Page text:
Despite her own ambitions, others were slow to believe she had what it took to pursue her dreams. "They made me fill out my CAO form in school because the teachers didn’t believe me when I said I was leaving the country,” she smiles, looking back on life before her move to London in 2009. She’s been living in London ever since.

Carrie spent the next number of years working and studying in London, focused on her dream of becoming a jazz singer. Through the years, she joined bands, including a group she describes as “a pop-jazz-synth band”.

“We were in the SoundCloud era and we just kept releasing music on there and it started to gain a lot of traction,” Baxter adds, “At the time it was underground blogs that were the be-all and end-all, if you were featured in them all the labels would find you from that. I did that first, then I left it for four years because I really didn’t believe I could make it as a career, full-time living out of it.”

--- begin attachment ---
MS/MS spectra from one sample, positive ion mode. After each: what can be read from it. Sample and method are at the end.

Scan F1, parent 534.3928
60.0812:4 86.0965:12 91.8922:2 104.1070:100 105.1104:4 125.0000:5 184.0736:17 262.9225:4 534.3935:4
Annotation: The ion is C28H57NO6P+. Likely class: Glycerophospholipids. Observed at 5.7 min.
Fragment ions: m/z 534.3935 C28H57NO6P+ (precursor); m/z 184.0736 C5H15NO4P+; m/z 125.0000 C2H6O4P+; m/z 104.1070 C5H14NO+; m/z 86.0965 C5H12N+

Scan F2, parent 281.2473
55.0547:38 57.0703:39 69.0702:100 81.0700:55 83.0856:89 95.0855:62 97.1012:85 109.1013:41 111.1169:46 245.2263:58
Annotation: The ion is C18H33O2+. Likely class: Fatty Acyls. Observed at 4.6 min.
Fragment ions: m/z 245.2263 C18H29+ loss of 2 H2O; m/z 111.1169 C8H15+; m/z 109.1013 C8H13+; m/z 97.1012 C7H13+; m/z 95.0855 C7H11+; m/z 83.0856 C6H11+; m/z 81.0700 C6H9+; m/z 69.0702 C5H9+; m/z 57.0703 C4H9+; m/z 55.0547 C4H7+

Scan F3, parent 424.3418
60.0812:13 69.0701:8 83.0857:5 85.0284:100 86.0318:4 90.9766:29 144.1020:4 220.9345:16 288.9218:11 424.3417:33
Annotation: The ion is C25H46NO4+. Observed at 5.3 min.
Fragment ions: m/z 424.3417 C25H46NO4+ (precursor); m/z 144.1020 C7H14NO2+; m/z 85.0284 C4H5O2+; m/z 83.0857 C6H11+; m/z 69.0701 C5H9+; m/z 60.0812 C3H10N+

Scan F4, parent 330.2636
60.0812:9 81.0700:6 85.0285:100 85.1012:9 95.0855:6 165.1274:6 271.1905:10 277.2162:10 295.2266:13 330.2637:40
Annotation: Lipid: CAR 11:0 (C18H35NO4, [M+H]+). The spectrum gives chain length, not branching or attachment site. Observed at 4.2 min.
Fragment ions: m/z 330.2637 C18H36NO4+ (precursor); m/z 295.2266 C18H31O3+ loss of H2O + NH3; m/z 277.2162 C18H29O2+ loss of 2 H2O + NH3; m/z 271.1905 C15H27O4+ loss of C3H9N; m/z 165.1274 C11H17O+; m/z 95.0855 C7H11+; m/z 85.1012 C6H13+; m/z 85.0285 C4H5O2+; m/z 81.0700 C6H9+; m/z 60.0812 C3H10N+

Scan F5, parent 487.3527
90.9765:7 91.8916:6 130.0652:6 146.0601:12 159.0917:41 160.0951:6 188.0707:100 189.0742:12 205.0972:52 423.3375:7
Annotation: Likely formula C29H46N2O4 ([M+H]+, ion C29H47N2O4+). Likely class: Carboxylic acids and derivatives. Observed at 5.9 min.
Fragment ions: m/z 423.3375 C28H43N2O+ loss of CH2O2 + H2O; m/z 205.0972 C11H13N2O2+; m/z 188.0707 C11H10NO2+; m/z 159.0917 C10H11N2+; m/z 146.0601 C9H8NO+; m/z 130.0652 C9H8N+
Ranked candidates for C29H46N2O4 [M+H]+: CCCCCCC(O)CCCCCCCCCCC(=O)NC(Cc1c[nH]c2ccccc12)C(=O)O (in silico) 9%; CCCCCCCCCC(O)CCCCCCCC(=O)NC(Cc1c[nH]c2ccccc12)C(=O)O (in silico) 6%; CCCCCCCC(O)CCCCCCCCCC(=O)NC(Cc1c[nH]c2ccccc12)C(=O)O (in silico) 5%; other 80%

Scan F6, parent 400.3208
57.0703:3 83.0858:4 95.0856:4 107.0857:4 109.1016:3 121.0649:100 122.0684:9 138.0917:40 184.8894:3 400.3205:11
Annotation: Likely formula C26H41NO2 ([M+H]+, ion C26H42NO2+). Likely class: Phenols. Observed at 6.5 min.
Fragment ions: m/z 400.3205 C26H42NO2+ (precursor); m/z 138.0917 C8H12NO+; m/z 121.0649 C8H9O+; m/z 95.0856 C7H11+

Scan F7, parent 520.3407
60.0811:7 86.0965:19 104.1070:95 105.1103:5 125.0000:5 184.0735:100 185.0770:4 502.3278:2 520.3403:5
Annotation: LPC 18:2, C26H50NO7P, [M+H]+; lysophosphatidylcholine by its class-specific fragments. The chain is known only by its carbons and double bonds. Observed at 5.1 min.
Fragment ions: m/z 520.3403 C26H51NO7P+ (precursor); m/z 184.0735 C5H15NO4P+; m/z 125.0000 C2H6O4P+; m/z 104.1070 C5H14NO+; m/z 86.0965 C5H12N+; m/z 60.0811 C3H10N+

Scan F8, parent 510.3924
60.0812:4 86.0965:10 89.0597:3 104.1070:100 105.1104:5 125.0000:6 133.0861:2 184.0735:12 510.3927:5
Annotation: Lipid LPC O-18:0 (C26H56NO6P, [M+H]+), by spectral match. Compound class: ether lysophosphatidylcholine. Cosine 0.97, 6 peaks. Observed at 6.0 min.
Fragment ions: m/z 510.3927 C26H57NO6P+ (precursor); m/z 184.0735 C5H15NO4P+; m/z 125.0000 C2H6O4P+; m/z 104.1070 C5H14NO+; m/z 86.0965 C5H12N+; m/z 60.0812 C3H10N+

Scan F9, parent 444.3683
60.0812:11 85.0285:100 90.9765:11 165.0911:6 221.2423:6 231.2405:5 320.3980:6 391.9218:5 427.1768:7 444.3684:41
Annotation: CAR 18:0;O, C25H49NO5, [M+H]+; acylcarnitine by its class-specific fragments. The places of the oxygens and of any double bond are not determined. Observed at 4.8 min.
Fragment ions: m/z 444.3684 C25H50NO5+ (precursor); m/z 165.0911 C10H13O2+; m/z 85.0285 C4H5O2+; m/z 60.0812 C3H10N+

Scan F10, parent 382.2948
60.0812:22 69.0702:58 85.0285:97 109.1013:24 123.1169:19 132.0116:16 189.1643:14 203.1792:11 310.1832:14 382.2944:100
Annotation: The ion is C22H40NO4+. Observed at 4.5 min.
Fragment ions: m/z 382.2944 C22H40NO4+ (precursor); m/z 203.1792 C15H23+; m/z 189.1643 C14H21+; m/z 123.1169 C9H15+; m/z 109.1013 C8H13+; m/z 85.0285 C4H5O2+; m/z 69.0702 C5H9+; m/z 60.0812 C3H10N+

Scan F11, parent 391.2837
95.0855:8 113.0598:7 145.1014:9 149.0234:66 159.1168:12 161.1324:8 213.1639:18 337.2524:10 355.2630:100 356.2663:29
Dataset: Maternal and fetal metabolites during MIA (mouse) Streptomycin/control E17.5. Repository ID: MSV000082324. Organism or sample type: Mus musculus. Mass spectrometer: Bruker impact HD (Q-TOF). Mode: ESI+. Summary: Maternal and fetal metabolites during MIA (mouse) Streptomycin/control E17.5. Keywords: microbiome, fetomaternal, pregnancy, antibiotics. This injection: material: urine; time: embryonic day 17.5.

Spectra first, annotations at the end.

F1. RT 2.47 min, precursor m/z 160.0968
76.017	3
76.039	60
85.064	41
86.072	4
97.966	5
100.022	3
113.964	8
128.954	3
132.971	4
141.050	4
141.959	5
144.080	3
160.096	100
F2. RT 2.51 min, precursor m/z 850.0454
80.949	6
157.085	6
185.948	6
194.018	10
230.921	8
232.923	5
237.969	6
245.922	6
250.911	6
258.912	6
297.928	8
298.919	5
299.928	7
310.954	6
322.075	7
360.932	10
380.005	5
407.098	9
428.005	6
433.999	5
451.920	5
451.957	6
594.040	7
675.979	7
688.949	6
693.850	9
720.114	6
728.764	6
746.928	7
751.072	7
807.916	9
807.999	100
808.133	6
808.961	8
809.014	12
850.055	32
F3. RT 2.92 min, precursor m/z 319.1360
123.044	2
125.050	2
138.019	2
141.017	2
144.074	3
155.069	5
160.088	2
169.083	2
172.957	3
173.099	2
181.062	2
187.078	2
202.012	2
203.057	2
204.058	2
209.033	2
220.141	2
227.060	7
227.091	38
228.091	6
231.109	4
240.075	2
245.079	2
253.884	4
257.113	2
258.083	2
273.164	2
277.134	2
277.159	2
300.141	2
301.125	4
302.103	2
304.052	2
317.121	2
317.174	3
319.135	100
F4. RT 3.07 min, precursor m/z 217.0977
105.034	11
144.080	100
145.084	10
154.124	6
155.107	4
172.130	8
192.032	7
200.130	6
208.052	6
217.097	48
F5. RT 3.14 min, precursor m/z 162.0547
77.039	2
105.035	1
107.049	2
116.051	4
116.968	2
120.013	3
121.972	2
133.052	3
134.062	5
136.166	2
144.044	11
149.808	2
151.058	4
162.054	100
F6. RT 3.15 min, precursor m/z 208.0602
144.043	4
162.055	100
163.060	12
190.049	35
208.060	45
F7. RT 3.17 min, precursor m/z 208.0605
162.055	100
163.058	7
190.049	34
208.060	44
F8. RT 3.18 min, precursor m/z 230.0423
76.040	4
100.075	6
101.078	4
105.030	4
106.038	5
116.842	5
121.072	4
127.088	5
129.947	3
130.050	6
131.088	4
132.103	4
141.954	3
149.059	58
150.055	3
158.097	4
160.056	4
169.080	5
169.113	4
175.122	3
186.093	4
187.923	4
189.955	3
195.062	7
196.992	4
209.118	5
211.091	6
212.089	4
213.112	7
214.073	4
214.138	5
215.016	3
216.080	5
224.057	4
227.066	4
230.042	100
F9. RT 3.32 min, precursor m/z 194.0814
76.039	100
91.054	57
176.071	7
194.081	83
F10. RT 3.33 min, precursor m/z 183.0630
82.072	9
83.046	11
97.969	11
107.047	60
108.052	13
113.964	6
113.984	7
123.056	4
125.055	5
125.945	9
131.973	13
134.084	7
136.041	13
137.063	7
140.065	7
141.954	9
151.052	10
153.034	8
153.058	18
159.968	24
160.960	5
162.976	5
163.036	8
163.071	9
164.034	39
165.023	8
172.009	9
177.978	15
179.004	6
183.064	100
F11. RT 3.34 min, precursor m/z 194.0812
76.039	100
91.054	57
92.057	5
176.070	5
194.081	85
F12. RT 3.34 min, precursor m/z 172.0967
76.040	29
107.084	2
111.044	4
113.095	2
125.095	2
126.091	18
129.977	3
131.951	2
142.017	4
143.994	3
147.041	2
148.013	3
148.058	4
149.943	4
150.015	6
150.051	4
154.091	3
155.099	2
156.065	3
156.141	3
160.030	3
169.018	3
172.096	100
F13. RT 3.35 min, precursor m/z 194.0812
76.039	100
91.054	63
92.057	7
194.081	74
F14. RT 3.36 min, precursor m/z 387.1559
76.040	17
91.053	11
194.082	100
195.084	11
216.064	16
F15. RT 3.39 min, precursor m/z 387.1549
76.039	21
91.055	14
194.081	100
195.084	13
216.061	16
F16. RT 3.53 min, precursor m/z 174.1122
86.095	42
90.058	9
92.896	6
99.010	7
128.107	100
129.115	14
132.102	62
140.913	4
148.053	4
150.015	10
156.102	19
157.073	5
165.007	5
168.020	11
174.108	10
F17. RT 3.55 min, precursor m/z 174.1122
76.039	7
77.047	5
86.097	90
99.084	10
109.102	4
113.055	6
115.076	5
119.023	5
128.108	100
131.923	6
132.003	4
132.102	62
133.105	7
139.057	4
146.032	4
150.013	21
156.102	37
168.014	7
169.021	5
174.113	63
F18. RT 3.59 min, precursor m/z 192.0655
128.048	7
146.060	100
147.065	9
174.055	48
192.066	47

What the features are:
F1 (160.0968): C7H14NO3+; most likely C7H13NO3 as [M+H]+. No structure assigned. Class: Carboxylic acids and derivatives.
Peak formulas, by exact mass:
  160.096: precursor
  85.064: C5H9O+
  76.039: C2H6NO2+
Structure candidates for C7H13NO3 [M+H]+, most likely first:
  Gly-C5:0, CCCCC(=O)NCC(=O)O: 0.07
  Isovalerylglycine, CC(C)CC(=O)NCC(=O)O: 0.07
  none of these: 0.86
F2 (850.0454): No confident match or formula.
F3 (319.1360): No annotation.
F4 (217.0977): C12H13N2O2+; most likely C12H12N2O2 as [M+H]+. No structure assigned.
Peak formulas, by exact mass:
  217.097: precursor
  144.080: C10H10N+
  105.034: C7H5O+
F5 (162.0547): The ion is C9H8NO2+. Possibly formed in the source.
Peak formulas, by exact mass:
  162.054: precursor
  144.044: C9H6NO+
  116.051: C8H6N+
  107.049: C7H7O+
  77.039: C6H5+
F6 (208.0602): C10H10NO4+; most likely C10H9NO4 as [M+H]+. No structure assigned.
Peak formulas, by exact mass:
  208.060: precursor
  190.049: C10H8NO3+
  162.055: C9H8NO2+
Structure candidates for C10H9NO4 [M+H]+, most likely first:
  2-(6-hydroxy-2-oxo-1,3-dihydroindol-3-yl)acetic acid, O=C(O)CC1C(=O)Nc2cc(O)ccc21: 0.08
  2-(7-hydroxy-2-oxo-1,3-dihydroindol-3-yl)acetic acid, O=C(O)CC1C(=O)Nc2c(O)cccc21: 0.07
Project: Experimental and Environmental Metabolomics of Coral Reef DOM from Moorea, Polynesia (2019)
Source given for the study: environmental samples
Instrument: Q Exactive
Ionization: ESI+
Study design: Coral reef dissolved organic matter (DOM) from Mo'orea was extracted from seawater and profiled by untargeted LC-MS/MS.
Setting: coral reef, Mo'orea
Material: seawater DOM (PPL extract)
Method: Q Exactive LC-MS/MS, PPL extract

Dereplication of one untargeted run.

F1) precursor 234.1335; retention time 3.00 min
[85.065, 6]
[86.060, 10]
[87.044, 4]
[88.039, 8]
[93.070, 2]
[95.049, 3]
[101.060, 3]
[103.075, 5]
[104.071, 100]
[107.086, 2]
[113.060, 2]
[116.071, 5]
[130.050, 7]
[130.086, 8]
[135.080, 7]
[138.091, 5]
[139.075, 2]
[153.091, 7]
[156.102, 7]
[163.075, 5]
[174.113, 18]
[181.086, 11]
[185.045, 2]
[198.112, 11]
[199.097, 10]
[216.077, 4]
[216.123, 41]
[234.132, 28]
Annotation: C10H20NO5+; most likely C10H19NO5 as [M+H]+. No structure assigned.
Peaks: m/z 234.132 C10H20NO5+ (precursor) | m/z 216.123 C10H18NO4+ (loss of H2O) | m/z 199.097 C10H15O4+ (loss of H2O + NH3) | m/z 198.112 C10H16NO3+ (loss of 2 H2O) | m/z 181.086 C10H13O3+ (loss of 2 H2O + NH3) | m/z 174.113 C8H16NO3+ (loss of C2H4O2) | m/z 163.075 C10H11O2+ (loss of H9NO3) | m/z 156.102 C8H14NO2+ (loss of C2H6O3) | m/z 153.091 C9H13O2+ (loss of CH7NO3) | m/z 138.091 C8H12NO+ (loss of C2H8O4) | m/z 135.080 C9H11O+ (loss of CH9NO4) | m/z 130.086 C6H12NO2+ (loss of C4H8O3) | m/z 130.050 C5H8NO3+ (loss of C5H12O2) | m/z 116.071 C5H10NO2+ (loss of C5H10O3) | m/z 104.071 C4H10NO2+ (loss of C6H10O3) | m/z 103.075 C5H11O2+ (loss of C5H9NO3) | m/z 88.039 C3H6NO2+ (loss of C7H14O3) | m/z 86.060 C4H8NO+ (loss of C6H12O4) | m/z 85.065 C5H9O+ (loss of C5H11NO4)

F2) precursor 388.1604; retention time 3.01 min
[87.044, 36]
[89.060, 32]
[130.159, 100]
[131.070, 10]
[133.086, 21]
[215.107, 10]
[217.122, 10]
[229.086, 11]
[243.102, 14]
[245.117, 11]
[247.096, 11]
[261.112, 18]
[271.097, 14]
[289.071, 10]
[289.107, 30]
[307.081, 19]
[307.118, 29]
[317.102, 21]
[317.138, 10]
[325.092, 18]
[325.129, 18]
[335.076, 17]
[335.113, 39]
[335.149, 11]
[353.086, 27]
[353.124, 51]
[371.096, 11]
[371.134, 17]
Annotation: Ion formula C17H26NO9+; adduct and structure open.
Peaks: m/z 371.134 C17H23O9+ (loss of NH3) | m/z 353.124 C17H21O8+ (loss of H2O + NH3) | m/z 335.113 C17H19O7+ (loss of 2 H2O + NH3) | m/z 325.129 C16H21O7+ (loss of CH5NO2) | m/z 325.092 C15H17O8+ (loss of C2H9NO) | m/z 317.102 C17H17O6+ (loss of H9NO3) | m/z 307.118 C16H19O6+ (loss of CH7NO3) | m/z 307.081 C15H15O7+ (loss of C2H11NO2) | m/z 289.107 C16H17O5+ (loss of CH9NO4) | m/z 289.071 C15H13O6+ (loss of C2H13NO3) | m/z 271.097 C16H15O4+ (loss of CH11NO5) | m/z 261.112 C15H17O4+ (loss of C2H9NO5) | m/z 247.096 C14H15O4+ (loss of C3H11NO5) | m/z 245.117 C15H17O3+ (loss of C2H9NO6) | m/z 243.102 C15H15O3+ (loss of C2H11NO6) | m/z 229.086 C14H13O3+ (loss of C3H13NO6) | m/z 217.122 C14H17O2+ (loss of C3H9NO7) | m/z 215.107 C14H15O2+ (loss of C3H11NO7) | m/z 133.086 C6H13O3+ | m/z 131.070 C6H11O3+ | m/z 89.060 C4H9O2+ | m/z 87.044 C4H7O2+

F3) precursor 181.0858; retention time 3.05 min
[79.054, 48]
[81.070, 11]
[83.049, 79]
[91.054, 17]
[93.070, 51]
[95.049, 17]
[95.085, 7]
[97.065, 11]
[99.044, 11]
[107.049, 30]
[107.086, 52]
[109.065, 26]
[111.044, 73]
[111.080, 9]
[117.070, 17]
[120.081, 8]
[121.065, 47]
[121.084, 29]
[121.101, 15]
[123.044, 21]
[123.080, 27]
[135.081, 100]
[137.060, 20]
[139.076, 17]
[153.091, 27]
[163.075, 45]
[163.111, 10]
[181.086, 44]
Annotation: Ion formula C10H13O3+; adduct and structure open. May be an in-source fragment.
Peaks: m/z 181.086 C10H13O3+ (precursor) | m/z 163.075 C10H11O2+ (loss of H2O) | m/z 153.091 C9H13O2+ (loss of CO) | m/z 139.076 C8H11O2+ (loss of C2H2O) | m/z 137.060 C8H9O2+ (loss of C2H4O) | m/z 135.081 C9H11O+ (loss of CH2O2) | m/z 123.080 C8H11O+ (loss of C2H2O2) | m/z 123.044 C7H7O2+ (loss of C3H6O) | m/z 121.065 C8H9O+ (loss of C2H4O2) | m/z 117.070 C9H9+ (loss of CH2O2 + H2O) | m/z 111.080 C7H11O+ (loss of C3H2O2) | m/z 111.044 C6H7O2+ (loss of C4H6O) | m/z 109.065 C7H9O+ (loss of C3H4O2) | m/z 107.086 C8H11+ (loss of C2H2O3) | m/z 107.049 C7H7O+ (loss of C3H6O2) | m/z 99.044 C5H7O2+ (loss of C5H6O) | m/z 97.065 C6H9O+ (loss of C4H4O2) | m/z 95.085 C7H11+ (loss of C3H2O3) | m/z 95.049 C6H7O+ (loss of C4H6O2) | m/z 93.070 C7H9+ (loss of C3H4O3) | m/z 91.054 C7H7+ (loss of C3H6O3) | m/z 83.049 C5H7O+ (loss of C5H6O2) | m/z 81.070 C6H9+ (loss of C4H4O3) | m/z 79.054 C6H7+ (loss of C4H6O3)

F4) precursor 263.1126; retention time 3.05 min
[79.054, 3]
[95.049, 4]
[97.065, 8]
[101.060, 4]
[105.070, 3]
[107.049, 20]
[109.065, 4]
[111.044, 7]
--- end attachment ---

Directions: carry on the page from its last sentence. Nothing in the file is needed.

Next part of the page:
From there, she went back to university to study for an MA in Commercial Songwriting, where she met two friends who would later go on to become her producers. “That course really instilled a belief in me that I could make a career out of this. It really helped give me that push to pursue music as a career.”

In a year when the rest of the music world fell quiet, Baxter continued to work and followed up her debut 2019 release Lady with four singles and her debut EP ‘Placebo’, which was released in June. The concept and the framing of the album was inspired by the work of Kendrick Lamar, who she first heard of when she was recommended his album ‘Section 80’ upon its release in 2011.